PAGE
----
It works, too. It took me minutes to get used to the new feel, and now I prefer it – if only because it's a lot less likely to go wrong now that it's no longer mechanical. Of course, it still comes with the excellent Touch ID fingerprint scanner built in.
The third big change will likely affect you the most. It’s the now infamous removal of the traditional 3.5mm headphone jack. Yes, it’s an annoying omission, but it hasn’t bothered me as much as I thought it would.
The 7 Plus comes with a small cable adapter that is now permanently attached to my Sennheiser Momentum 2.0 headphones, and you also get a pair of Lightning EarPods for good measure. What Apple is really trying to do here, though, is move us all towards wireless headphones. I’m a convert to them simply for their convenience, and there are now plenty of excellent wireless headphones to choose from.
Judging from Apple's launch of the iPhone 7 Plus, another reason for removing the headphone jack was to accommodate the new Haptic engine. It does add a new element to using the phone – vibrations are now a lot more nuanced, so you can tell what type of notification you’re getting without having the sound on, or looking at the screen.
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The iPhone 7 Plus looks good, but it’s not groundbreaking. This is still essentially the same design we saw with the first Plus two years ago. Unless you go for the Jet Black option, owning an iPhone is no longer the design statement it once was. The big question is whether the water resistance and better Haptics are enough of trade-off for the lack of a headphone jack. I’d like the 7 Plus to have it all.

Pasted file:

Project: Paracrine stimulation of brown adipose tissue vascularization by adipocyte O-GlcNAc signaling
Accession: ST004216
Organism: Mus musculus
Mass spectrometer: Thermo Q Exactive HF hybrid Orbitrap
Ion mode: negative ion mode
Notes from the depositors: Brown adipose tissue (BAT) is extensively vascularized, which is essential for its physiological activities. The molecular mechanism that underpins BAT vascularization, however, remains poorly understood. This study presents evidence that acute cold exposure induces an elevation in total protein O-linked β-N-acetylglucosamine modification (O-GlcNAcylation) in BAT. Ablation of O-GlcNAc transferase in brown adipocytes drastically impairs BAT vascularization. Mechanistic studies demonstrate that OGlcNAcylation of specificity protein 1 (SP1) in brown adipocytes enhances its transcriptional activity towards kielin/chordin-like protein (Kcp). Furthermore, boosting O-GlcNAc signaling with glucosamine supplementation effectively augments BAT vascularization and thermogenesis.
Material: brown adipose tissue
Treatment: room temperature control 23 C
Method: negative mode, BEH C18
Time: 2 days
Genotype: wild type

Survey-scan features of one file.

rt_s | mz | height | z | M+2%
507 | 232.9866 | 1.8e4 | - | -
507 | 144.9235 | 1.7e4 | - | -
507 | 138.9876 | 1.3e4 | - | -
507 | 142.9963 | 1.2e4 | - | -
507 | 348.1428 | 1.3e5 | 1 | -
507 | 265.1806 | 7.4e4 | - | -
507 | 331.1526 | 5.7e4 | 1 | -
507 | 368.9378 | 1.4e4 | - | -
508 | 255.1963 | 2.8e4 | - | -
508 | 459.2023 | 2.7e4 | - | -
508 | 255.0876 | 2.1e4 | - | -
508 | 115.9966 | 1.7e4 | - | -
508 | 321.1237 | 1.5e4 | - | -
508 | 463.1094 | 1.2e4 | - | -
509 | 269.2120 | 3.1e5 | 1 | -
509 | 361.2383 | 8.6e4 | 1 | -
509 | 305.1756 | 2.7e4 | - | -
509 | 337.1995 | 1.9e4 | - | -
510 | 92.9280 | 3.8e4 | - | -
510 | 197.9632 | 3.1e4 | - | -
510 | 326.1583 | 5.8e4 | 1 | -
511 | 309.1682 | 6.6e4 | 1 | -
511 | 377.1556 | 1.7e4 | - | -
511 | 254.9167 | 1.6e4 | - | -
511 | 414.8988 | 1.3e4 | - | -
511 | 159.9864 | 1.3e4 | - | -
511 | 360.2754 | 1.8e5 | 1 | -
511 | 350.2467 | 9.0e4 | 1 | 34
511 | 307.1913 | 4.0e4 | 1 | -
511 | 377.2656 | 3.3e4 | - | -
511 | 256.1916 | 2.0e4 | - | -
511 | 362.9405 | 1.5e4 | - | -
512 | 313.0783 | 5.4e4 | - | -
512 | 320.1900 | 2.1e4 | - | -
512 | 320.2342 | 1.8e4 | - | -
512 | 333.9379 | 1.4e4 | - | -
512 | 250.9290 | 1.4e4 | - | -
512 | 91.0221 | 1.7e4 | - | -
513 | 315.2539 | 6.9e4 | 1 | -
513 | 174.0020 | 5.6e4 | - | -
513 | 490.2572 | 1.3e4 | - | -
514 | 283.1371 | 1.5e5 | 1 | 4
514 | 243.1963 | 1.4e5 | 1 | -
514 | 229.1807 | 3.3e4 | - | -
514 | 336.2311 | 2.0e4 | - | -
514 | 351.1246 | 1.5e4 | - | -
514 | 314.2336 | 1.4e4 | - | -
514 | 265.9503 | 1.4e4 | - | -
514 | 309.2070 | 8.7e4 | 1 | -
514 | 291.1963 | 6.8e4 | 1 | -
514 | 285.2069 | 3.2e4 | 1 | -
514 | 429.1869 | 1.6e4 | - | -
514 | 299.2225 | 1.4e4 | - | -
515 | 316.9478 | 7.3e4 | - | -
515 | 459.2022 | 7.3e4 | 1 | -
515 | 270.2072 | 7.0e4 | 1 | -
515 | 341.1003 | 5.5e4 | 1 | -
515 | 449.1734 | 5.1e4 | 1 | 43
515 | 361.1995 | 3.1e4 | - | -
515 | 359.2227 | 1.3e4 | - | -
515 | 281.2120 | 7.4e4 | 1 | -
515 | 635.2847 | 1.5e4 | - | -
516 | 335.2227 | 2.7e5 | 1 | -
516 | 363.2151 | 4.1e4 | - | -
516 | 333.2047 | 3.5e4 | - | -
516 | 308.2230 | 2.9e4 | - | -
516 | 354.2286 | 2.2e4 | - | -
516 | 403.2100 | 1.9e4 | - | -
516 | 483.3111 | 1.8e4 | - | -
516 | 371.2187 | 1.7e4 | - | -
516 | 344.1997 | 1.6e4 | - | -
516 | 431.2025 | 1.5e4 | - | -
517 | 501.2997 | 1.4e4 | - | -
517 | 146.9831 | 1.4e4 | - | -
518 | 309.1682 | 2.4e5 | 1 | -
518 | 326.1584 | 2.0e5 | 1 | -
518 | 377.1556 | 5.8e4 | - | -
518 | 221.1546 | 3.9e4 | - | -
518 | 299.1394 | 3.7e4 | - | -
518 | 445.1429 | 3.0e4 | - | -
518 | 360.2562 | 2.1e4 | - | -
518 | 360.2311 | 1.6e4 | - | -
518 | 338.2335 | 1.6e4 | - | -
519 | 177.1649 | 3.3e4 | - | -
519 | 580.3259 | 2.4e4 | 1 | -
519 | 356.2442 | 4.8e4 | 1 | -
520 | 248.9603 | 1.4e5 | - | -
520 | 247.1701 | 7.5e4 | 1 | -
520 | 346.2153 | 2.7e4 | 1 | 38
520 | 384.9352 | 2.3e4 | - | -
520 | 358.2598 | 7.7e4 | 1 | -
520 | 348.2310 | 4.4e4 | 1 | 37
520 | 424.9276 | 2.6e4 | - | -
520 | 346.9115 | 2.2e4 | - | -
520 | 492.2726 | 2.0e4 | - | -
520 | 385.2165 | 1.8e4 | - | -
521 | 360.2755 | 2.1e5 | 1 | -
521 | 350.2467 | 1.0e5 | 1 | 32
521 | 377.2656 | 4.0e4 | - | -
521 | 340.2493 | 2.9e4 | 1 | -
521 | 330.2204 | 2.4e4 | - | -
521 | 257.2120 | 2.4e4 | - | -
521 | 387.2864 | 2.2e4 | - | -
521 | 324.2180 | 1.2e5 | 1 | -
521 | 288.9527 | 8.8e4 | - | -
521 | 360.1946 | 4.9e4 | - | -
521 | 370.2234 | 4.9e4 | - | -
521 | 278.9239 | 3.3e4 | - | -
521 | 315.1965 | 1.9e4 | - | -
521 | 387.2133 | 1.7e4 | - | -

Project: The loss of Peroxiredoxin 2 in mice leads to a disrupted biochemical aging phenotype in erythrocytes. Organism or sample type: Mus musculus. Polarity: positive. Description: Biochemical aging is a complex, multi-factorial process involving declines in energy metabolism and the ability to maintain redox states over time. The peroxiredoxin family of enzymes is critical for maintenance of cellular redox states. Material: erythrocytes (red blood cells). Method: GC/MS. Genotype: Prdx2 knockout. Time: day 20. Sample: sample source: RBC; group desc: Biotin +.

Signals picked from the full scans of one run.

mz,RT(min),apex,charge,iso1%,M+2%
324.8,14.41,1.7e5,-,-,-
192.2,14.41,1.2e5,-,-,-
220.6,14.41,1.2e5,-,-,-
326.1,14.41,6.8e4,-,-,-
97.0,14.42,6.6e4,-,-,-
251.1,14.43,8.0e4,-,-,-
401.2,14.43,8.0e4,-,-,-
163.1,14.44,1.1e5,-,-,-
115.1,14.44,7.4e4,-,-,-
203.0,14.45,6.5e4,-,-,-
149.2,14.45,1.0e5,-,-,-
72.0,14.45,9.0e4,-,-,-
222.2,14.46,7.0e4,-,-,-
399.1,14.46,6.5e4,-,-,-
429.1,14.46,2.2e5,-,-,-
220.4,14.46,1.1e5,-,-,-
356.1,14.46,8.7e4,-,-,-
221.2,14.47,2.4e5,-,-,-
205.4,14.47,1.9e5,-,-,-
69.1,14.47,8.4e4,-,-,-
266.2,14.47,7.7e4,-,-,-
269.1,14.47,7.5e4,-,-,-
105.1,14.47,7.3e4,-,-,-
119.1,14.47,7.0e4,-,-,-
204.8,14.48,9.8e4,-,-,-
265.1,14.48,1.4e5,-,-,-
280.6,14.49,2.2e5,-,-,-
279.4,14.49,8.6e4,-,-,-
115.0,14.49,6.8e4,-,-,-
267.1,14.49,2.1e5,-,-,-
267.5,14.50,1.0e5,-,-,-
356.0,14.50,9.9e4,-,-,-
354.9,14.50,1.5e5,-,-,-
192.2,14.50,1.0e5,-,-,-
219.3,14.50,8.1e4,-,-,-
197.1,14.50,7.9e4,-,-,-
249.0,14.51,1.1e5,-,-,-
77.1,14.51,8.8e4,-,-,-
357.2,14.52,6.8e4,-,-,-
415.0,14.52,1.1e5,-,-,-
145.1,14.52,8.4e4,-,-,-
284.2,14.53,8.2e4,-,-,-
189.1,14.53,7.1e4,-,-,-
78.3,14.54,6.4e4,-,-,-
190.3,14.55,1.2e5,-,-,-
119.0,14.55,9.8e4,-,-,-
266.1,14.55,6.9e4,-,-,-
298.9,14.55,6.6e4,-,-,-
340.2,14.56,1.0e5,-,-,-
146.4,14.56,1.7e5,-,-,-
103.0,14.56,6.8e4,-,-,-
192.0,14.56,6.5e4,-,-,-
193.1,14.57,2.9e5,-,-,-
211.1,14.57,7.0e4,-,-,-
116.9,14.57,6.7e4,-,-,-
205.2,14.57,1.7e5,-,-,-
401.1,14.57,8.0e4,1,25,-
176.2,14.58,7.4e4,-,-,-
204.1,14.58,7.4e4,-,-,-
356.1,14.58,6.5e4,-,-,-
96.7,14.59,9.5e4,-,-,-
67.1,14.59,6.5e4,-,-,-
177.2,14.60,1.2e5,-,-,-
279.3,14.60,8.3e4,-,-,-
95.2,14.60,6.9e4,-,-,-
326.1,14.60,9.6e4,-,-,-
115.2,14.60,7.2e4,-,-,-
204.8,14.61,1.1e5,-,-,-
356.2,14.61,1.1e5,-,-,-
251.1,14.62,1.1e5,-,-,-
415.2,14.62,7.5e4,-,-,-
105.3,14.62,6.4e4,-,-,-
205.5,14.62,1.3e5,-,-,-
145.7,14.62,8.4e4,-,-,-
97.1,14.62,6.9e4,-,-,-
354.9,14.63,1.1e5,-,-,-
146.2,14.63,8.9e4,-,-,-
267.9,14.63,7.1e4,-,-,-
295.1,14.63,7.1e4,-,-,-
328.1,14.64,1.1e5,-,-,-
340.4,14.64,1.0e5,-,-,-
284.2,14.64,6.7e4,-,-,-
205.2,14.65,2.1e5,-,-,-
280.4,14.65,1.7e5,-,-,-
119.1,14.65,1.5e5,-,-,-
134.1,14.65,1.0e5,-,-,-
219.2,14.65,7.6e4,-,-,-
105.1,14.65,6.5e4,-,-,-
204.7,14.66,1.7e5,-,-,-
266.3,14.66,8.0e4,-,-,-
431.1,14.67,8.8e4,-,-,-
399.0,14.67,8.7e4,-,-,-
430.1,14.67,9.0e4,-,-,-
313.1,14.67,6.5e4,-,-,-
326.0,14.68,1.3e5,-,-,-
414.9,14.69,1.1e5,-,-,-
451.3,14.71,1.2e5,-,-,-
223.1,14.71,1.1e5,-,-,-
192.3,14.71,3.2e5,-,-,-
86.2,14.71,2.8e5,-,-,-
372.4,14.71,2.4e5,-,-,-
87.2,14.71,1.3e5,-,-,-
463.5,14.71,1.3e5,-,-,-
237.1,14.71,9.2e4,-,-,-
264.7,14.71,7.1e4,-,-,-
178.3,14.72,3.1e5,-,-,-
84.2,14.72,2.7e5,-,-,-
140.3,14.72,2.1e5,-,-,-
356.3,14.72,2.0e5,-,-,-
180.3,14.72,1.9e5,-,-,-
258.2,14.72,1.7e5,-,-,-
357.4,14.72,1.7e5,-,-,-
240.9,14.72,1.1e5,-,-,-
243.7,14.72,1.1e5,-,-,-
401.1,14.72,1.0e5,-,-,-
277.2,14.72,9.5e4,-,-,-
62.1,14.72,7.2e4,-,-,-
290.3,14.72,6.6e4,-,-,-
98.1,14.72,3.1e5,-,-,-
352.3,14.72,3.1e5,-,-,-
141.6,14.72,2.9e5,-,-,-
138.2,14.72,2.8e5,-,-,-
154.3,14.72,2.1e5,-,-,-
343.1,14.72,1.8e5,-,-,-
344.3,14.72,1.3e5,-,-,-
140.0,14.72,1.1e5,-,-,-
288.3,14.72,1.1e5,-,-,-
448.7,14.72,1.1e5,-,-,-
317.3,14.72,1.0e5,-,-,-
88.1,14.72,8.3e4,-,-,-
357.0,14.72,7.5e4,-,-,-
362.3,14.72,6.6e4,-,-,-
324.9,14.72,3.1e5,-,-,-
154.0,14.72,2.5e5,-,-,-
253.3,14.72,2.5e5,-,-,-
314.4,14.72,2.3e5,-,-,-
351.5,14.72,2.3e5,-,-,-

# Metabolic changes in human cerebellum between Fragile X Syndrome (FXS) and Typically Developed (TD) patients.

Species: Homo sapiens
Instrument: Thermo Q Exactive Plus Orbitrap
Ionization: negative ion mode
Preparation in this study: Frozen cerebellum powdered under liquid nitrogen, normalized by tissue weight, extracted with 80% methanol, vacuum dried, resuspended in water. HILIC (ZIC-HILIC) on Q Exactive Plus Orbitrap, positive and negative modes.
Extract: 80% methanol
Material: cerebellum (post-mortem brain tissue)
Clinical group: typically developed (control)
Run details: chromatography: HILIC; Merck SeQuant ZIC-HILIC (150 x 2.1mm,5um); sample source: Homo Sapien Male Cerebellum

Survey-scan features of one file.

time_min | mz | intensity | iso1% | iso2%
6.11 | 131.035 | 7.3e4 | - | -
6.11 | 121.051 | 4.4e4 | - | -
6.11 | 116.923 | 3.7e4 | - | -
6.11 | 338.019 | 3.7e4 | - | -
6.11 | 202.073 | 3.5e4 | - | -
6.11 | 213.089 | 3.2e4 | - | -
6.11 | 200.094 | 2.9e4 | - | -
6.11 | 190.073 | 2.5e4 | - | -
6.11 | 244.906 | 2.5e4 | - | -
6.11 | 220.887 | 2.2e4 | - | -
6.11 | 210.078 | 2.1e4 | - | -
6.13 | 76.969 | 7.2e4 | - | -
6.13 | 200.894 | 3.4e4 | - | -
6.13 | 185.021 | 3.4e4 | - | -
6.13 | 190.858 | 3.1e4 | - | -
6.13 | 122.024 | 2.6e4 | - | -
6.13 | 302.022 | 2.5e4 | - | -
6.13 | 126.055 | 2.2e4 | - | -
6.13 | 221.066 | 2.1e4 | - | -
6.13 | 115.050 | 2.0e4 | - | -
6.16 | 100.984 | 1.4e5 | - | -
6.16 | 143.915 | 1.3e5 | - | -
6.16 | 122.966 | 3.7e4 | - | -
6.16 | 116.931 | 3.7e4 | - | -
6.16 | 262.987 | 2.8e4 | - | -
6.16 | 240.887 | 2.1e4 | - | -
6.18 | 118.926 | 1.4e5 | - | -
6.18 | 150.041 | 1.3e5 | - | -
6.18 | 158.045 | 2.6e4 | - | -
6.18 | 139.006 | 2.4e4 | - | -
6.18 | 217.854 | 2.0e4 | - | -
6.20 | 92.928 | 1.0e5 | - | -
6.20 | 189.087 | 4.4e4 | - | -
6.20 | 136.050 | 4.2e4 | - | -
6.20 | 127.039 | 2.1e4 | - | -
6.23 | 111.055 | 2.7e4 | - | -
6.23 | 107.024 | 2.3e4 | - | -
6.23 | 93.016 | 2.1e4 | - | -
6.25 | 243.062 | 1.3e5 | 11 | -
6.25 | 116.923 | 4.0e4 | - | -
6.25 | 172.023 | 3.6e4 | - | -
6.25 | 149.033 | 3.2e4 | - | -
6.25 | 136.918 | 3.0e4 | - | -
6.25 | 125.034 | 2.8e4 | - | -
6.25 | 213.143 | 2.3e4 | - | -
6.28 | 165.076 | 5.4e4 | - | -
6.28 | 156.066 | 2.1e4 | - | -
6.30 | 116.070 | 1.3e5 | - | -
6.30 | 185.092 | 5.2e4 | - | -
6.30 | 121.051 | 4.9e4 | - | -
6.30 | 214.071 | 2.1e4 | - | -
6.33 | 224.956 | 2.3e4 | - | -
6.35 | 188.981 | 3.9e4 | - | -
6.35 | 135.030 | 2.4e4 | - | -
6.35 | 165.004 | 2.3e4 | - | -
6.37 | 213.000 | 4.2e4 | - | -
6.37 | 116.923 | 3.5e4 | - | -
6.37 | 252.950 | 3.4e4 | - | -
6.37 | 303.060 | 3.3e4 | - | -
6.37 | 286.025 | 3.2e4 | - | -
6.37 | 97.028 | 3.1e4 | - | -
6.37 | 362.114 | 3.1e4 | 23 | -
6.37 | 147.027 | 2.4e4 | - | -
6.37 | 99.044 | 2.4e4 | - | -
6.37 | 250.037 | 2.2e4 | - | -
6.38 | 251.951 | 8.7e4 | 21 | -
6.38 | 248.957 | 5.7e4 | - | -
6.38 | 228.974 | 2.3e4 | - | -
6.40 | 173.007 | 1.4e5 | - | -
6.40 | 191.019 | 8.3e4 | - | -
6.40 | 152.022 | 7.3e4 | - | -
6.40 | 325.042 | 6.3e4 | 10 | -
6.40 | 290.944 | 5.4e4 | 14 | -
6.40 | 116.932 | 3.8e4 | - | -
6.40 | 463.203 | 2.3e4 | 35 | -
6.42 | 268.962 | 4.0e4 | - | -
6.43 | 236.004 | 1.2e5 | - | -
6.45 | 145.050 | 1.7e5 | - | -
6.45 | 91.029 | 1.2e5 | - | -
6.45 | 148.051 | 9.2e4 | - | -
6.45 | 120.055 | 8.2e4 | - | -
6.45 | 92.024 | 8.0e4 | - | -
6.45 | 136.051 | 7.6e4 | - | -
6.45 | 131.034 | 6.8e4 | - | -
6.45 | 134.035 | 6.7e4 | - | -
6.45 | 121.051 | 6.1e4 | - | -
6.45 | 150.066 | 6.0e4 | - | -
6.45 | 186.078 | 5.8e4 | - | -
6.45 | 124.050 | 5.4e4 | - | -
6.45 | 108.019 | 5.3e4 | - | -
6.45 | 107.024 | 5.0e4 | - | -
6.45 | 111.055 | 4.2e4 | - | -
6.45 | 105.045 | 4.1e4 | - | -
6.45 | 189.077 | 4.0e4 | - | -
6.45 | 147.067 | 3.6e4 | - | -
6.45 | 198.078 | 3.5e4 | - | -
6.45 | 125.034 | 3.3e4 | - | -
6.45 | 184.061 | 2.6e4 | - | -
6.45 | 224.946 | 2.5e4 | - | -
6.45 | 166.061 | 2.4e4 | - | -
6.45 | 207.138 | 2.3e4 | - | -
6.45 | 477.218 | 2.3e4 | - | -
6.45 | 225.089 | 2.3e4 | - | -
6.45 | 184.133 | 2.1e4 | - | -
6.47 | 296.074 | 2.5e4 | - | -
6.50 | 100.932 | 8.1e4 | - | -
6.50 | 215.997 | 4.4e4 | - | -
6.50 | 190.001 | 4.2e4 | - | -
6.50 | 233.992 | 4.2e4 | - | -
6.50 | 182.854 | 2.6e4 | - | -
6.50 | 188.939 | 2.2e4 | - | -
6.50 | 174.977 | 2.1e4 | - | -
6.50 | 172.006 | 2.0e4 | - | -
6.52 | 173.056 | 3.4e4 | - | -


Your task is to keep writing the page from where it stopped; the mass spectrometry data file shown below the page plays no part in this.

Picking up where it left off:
Full HD resolution sounds old hat now. Plenty of phones from Samsung, LG and others have packed ultra-sharp quad-HD screens for years. The iPhone 7 Plus doesn’t follow suit and keeps to what Apple designates as a "Retina" display. This just means you can’t really see the pixels, but the pixel density isn't as high as on, for example, the Samsung Galaxy S7.
I don’t care one jot. This is my favourite display on any phone, regardless of resolution.
Full HD is still plenty sharp for everything barring virtual reality, where the screen sits an inch from your eyes and is amplified by lenses.
The iPhone 7 Plus’s screen might not have the highest resolution, but it has the widest colour gamut. It uses something called DCI P3, a range of colours used by movie makers that encompasses a larger spectrum, allowing for more realistic and diverse tones.
It looks superb, with the extra area afforded by the bigger screen making it even better than on the 4.7-inch display of the smaller iPhone 7.
The colours are great, but it’s also bright, so it can be viewed even in strong sunlight. It helps that it’s not very reflective either.
Bingeing on Netflix is a joy, particularly if you use the tremendous built-in speakers. These are excellent – for a phone. For starters, they’re very loud – loud enough that I was easily able to hear over the cacophony of a busy kitchen with the kettle boiling and frying pan sizzling. They're not particularly refined, however. At the top volume the iPhone 7 Plus can sound a little harsh, and there’s very little bass. Still, they’re top-notch for a phone.